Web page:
Of the selected events that follow, which ones have impacted your thinking the most: the same-sex marriage debate; the fiscal cliff; the second term election of President Barack Obama; the bombing at the Boston Marathon; the rescue of three women and a six-year-old girl held captive in Ohio; the tornado in Moore, Oklahoma that killed 25 people; the jury's decision to not charge George Zimmerman for the death of Trayvon Martin; the extreme weather sparking wildfires and flooding; the shooting inside the U.S. Navy Yard in Washington D.C. that killed 13 people, including the shooter; the federal government shutdown; or the Affordable Care Act?
Perhaps these International events have impacted your thinking more: the birth of Prince George to the Royal family; the 266th pope to be elected and named Francis; nuclear tests in North Korea; the military coup in Egypt; Russia providing asylum for Edward Snowden; or civil war and chemical weapons in Syria, to name a few.  
If you have a Facebook account, your computer can make a collage that will enable you to take a look back at what allegedly are the notable things you posted during the year 2013. Is there any correlation between your year in review and what CNN World highlights?[2]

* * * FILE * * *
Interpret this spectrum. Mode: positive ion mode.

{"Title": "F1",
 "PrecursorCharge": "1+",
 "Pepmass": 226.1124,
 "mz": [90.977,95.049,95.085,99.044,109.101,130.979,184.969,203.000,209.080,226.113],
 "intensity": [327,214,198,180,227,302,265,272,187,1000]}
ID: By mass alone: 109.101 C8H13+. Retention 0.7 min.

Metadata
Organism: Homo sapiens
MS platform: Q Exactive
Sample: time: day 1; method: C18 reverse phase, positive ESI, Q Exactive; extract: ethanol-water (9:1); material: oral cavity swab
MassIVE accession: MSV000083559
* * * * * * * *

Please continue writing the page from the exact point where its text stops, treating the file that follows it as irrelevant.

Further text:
We have also come to the end of four quarters of Bible Study lessons. In what we might call the 2013 Adult Bible Study Guide Year in Review, we have studied the origins of our planet; looked into the lives of Hosea, Joel, Amos, Jonah, Micah, Habakkuk, Zephaniah, Zechariah, and Malachi; we've reviewed the need for revival in our spiritual life; and conclude this week with our last lesson of the Sanctuary series.

Consider for a moment this question: How have the Bible lessons I've studied each week during this year made a difference in my life and helped me cope with the events in my corner of the world?

As we come to the end of a year and conclude our lessons on the Sanctuary, it seems fitting to pay particular attention to the exhortations in the final lesson of 2013: "Let us draw near to God with a sincere heart and with the full assurance that faith brings...Let us hold unswervingly to the hope we profess, for he who promised is faithful...Let us consider how we may spur one another on toward love and good deeds...all the more as you see the Day approaching" (Hebrews 10:19-25).


1. cnn
2. facebook